As an example, the protrusions may provide essentially 3,260,603 Patented July 12, 1966 pointed peaks at a height of at least about 1 /2 microns above the surrounding surface, the peaks being within at least about /8 inch lfrom each other and ordinarily much closer. Rounded or flat-topped protrusions are useful but show a tendency to cause undesirable skipping in the image areas of the resulting copy. Increased distance between protrusions may be permissible with films or sheet materials of increased rigidity but much closer spacing of point protrusions is desirable particularly on very thin and necesarily flimsy films and when copying intricate manuscripts requiring reproduction of small or narrow graphic markings. Protrusions of increased height are oridinarily less rugged but may be desirable Where the film intermediate is to be used in copying from softsurfaced graphic originals.

By way of further example, it has been found possible effectively to emboss a transparent photosensitive coated film intermediate sheet material by means of a simple process adapted for hand application with easily available equipment, whereby the utility of the invention has been well demonstrated. The process involves merely pressing a sheet of open-coat sandpaper against the reverse or uncoated surface of the photosensitive film supported on a yieldable surface. The resulting embossed film product under irradiation is selectively desensitized at the reflective areas of all types of graphic originals and, when appropriately further processed as hereinbefore indicated, yields copies of high quality; whereas the same coated but smooth-surfaced film under identical exposure and image development conditions is [found to remain reactive to silver soap over unpredictable large reflective areas of photostat positives and similar smooth-surfaced originals.

The procedures and materials employed will now be set forth in the form of a specific illustrative but nonlimiting example, in which all proportions are in parts by weight.

Example Thin (.001 inch) transparent tensilized polyethylene glycol terephthalate (Mylar) polyester film is uniformly and smoothly coated on one surface at a three mil coating orifice with a solution of 0.2 part by weight of 4-met-hoxyl-naphthol, 0.088 parts of erythrosin and 10 parts of ethyl cellulose in 90 parts of methyl ethyl ketone, and dried in the absence of actinic radiation, producing a reddish light-transmissive photosensitive film.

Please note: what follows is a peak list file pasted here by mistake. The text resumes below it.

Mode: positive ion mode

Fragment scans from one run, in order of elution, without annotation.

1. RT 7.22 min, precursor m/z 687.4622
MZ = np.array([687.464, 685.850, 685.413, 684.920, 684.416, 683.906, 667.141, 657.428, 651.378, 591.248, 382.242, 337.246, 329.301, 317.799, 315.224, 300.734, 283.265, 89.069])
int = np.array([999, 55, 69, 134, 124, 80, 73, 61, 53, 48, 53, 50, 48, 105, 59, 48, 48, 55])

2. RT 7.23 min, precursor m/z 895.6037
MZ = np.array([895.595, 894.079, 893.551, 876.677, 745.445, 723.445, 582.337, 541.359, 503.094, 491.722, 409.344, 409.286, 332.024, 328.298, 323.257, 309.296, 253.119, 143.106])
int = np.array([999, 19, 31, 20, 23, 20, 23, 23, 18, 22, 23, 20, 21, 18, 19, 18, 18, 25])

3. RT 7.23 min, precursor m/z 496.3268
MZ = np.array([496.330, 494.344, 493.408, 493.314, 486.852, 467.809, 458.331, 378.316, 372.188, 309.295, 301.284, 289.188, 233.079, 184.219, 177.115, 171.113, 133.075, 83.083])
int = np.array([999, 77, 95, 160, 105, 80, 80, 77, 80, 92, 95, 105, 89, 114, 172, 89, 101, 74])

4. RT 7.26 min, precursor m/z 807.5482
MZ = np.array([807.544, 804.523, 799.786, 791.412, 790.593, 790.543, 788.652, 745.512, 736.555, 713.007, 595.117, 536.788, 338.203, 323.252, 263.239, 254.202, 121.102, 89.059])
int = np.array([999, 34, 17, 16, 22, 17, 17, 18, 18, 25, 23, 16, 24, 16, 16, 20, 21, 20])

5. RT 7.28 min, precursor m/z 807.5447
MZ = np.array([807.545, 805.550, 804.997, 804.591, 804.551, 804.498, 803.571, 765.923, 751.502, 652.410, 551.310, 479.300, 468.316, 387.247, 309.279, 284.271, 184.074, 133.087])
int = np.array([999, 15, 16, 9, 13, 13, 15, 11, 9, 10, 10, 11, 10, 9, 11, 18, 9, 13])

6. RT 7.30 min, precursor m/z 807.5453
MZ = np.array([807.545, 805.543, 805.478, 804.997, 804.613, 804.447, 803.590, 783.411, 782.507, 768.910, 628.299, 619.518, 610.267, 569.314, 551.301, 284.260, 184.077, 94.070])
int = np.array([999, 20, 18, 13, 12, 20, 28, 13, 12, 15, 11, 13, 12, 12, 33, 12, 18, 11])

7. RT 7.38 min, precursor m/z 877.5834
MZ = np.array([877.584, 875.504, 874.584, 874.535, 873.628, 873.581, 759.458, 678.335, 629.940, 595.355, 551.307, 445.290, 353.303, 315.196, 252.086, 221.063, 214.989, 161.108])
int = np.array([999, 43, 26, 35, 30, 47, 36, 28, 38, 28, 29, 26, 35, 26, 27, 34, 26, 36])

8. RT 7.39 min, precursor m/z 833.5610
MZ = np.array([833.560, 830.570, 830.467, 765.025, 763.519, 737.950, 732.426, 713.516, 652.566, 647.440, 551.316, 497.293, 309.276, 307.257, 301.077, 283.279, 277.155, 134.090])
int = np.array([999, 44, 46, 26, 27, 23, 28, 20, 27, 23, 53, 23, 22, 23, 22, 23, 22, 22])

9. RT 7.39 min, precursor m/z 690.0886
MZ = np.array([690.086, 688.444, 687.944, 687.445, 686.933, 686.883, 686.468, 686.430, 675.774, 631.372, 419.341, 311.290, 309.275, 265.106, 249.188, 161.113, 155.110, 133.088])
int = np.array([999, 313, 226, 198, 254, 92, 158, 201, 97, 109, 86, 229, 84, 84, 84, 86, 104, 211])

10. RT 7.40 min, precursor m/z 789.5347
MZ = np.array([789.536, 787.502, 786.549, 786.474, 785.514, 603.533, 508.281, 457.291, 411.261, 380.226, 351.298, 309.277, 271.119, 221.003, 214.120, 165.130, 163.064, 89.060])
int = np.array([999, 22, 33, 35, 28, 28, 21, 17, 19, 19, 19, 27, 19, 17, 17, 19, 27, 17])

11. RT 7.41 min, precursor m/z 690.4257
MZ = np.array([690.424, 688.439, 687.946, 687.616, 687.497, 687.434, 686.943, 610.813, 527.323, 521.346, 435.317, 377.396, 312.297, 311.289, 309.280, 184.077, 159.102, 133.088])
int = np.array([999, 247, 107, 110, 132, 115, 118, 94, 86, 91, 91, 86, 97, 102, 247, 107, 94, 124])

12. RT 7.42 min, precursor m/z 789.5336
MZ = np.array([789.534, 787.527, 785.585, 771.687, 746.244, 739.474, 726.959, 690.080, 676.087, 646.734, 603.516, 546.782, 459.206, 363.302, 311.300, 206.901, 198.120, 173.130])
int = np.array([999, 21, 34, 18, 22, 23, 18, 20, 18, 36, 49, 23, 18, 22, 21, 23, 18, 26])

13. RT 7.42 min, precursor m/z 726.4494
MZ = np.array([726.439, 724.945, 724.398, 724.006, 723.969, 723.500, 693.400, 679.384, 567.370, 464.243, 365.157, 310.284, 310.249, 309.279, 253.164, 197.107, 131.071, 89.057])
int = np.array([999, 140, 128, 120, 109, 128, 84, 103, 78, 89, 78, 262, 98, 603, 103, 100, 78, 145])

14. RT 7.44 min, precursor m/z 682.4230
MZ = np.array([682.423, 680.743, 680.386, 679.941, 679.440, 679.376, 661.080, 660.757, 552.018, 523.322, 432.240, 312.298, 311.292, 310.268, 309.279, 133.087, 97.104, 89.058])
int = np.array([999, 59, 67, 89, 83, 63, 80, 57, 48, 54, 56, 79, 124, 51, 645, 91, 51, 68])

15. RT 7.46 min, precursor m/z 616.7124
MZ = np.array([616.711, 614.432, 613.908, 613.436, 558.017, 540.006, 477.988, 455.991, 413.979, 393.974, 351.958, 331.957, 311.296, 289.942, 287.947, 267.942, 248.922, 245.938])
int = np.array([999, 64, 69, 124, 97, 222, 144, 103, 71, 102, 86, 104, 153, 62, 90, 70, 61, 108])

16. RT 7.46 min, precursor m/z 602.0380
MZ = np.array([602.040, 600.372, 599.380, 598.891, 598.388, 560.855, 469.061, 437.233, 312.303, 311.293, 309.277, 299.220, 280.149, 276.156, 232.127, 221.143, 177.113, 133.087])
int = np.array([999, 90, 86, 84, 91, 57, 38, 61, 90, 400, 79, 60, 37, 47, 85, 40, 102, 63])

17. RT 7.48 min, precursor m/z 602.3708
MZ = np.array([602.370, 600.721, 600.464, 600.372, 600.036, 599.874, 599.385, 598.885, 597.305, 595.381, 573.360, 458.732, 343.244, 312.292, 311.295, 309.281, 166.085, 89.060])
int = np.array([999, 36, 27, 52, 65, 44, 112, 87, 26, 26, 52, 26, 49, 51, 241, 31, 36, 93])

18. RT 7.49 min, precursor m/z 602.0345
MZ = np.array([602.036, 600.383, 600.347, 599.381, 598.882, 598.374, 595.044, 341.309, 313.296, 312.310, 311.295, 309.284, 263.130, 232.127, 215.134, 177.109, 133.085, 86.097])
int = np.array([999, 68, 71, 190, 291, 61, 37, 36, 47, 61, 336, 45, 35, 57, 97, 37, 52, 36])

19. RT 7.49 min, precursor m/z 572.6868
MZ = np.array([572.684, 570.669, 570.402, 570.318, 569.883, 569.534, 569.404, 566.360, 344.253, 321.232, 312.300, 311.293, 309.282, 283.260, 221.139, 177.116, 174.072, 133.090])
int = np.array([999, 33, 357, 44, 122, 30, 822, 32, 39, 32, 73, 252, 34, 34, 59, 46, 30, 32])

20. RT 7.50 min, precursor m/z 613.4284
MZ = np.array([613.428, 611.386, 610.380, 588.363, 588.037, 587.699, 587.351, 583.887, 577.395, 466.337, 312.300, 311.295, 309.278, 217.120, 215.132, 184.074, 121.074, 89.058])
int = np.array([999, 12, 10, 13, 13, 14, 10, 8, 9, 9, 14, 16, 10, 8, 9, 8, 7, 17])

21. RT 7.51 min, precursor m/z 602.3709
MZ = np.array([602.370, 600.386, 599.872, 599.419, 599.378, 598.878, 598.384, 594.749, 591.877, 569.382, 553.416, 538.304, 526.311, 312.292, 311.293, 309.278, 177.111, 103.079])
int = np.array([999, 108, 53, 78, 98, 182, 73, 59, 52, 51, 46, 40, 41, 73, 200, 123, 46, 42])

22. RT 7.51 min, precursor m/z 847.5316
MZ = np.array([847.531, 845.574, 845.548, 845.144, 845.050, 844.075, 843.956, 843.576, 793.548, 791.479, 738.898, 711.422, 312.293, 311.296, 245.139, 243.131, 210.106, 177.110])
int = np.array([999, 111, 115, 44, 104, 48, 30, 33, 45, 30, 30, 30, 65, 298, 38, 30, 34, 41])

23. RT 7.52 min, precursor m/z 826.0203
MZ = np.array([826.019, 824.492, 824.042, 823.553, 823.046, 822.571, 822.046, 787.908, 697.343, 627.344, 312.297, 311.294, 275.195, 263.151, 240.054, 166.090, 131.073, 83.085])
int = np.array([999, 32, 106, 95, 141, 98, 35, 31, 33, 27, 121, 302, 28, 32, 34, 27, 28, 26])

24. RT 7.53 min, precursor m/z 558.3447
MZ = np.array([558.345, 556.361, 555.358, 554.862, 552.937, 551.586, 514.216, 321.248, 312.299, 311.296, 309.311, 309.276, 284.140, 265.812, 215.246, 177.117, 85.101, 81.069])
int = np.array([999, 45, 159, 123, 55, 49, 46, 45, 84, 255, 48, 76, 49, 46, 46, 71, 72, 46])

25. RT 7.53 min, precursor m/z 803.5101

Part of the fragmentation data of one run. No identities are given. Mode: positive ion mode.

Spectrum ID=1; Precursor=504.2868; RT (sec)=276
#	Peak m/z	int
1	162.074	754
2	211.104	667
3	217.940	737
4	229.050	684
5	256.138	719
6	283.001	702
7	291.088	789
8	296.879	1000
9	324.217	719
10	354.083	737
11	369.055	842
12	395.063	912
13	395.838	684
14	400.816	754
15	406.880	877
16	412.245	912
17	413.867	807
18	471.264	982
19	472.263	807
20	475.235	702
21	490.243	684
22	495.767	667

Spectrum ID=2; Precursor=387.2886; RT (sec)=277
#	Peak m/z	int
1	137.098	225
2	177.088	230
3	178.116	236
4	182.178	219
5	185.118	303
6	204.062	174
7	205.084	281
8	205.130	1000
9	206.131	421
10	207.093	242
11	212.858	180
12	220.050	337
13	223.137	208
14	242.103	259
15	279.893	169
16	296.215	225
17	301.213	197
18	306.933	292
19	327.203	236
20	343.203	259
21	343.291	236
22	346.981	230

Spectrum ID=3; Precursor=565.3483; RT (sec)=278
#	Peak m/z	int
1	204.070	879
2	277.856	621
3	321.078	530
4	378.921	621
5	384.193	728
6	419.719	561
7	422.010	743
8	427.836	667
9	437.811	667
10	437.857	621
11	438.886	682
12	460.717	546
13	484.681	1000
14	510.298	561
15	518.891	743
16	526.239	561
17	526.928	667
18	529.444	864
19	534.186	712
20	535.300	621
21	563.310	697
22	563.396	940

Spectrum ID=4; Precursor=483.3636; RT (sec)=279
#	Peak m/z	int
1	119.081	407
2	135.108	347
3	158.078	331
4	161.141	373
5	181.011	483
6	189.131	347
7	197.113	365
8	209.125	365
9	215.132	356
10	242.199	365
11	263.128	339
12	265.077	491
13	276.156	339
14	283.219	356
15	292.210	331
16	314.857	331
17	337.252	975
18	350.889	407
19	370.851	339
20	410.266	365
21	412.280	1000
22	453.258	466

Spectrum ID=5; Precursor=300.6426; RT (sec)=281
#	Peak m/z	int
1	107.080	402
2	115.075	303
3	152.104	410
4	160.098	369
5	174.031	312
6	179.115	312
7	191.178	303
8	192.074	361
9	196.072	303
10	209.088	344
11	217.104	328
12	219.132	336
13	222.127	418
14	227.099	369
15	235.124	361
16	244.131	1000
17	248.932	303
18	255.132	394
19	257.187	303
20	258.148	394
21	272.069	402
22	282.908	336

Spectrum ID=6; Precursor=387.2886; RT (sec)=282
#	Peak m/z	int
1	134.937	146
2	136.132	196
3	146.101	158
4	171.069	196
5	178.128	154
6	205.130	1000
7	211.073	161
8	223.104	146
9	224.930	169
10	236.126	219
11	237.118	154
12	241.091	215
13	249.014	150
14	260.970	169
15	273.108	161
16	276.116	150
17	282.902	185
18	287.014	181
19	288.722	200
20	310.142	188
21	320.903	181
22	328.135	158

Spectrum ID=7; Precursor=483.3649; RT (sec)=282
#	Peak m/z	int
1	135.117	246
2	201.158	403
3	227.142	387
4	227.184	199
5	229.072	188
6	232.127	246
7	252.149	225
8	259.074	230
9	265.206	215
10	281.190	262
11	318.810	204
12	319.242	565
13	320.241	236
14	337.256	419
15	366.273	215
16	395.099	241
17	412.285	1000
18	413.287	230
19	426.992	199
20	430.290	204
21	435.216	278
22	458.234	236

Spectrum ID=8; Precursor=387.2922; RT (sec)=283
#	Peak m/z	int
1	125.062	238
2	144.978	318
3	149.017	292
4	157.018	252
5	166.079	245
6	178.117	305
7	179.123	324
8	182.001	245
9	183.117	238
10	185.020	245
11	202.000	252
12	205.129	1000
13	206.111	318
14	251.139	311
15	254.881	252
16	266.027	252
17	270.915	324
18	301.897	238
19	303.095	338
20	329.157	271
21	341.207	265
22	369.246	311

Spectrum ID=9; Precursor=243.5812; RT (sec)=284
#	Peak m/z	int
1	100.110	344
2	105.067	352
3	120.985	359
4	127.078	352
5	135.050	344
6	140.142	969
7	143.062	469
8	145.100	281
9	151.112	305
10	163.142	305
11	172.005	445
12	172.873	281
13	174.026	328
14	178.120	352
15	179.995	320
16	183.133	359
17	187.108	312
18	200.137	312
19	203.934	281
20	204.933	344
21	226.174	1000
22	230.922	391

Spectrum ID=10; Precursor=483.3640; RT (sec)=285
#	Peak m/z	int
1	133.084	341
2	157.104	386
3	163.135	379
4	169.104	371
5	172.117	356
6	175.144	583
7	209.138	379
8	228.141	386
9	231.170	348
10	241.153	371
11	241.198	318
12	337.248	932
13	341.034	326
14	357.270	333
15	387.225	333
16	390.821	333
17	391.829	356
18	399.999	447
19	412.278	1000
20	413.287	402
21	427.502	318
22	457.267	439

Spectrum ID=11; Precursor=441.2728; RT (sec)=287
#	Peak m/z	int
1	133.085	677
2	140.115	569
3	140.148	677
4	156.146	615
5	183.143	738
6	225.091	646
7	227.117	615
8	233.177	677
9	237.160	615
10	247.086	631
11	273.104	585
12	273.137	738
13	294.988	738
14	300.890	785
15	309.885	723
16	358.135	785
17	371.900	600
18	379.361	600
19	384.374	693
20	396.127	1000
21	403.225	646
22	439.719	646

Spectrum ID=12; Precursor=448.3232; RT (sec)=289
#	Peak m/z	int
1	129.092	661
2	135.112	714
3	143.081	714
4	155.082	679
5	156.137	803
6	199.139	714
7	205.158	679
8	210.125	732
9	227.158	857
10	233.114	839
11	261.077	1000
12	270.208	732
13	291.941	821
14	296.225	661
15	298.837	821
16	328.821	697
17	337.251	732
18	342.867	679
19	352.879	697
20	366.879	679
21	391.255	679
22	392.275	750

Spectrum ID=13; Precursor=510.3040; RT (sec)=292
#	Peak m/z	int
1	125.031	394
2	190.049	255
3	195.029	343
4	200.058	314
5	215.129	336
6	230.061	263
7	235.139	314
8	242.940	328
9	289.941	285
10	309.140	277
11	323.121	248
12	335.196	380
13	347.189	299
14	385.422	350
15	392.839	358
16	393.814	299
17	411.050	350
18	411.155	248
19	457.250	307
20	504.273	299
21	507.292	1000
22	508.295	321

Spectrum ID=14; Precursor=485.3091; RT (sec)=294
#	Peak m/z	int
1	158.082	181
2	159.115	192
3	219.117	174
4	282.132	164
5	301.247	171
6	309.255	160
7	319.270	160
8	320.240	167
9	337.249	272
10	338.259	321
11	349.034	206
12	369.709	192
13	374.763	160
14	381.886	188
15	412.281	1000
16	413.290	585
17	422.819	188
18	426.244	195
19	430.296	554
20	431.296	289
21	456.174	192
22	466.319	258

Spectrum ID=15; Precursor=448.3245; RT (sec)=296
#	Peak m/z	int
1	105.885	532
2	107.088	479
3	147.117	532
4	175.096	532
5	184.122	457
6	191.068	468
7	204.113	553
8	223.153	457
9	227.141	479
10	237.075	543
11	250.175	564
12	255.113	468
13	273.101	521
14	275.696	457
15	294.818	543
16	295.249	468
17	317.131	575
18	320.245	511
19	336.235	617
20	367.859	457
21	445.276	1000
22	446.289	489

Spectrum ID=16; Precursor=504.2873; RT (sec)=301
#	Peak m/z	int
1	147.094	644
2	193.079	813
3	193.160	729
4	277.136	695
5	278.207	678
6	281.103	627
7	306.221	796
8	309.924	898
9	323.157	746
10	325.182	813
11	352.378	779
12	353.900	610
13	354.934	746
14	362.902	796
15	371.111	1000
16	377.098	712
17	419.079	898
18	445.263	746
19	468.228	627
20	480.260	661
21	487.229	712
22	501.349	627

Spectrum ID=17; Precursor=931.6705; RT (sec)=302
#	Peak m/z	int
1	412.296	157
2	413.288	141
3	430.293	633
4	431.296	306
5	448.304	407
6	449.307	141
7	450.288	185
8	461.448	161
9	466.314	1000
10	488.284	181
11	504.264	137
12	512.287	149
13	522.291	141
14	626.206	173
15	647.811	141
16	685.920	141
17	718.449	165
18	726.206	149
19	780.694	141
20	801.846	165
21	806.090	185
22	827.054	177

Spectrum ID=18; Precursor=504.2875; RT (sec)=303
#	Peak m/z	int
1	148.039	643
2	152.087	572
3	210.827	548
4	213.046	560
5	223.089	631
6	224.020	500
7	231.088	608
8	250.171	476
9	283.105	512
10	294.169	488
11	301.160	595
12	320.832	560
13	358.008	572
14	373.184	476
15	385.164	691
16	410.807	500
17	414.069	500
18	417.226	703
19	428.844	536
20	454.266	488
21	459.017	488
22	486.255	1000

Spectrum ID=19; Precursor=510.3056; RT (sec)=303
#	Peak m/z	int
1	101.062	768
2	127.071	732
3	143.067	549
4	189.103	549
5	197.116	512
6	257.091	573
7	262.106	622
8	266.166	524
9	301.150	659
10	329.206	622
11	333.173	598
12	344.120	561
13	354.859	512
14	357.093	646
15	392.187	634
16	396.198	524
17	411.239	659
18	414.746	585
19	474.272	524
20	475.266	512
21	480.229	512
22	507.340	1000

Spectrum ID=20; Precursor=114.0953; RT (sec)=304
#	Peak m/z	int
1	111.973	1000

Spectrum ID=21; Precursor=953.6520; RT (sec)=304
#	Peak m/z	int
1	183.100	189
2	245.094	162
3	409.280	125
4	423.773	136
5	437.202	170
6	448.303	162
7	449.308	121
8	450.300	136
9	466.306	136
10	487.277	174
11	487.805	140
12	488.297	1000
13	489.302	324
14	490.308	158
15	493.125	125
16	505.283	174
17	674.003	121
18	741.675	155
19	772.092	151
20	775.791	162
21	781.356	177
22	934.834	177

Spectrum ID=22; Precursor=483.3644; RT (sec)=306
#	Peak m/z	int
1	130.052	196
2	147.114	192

A portion of the coated film is laid on a pad of paper with the coated surface in contact with the paper. A sheet of sandpaper, more specifically grit 36 open coat aluminum oxide abrasive paper, is placed over the film with its grit surface against the uncoated film and is pressed against the film under a single slow pass of a 2-inch rubber-covered paperhangers roller applied with moderate hand pressure. The film is permanently roughened or embossed but not perforated.

White paper is coated with a continuous thin colorless layer of a composition prepared by mixing together in a ball mill 10 parts of silver behenate, one part of phthal-azinone, three parts of poly-tertiarybutylmcthacrylate and 86 parts of acetone, and the coating is dried.

The coated film is first placed with its coated surface in contact with a graphic original in the form of a glossy photostat positive print having a test pattern of black parallel lines of gradually increasing width on a white back-ground, and the original is exposed through the film to intense light from a bank of tungsten filament lamps. The exposure, which may take about 10 to 15 seconds, as determined for the particular light source employed, is sufficient to desensitize completely the sensitive coating above the reflective background areas of the original while only partially desensitizing the sensitive coating above the radiation-absorptive dark image areas.

The film is next placed with the coated surface in contact with the coated surface of the silver coated paper and the composite is heated, for example by pressing between flat platens at 110 C. for a few seconds. A copy of the original is produced on the silver-coated paper beneath the embossed areas of the film, with only very minor occurrence of white dots or skip marks as imperfections in the black image areas and with clean white background areas. Under the nonembosed areas of the film the silver-coated paper is badly blotched or irregularly darkened so that the test pattern is scarcely or not at all detectable.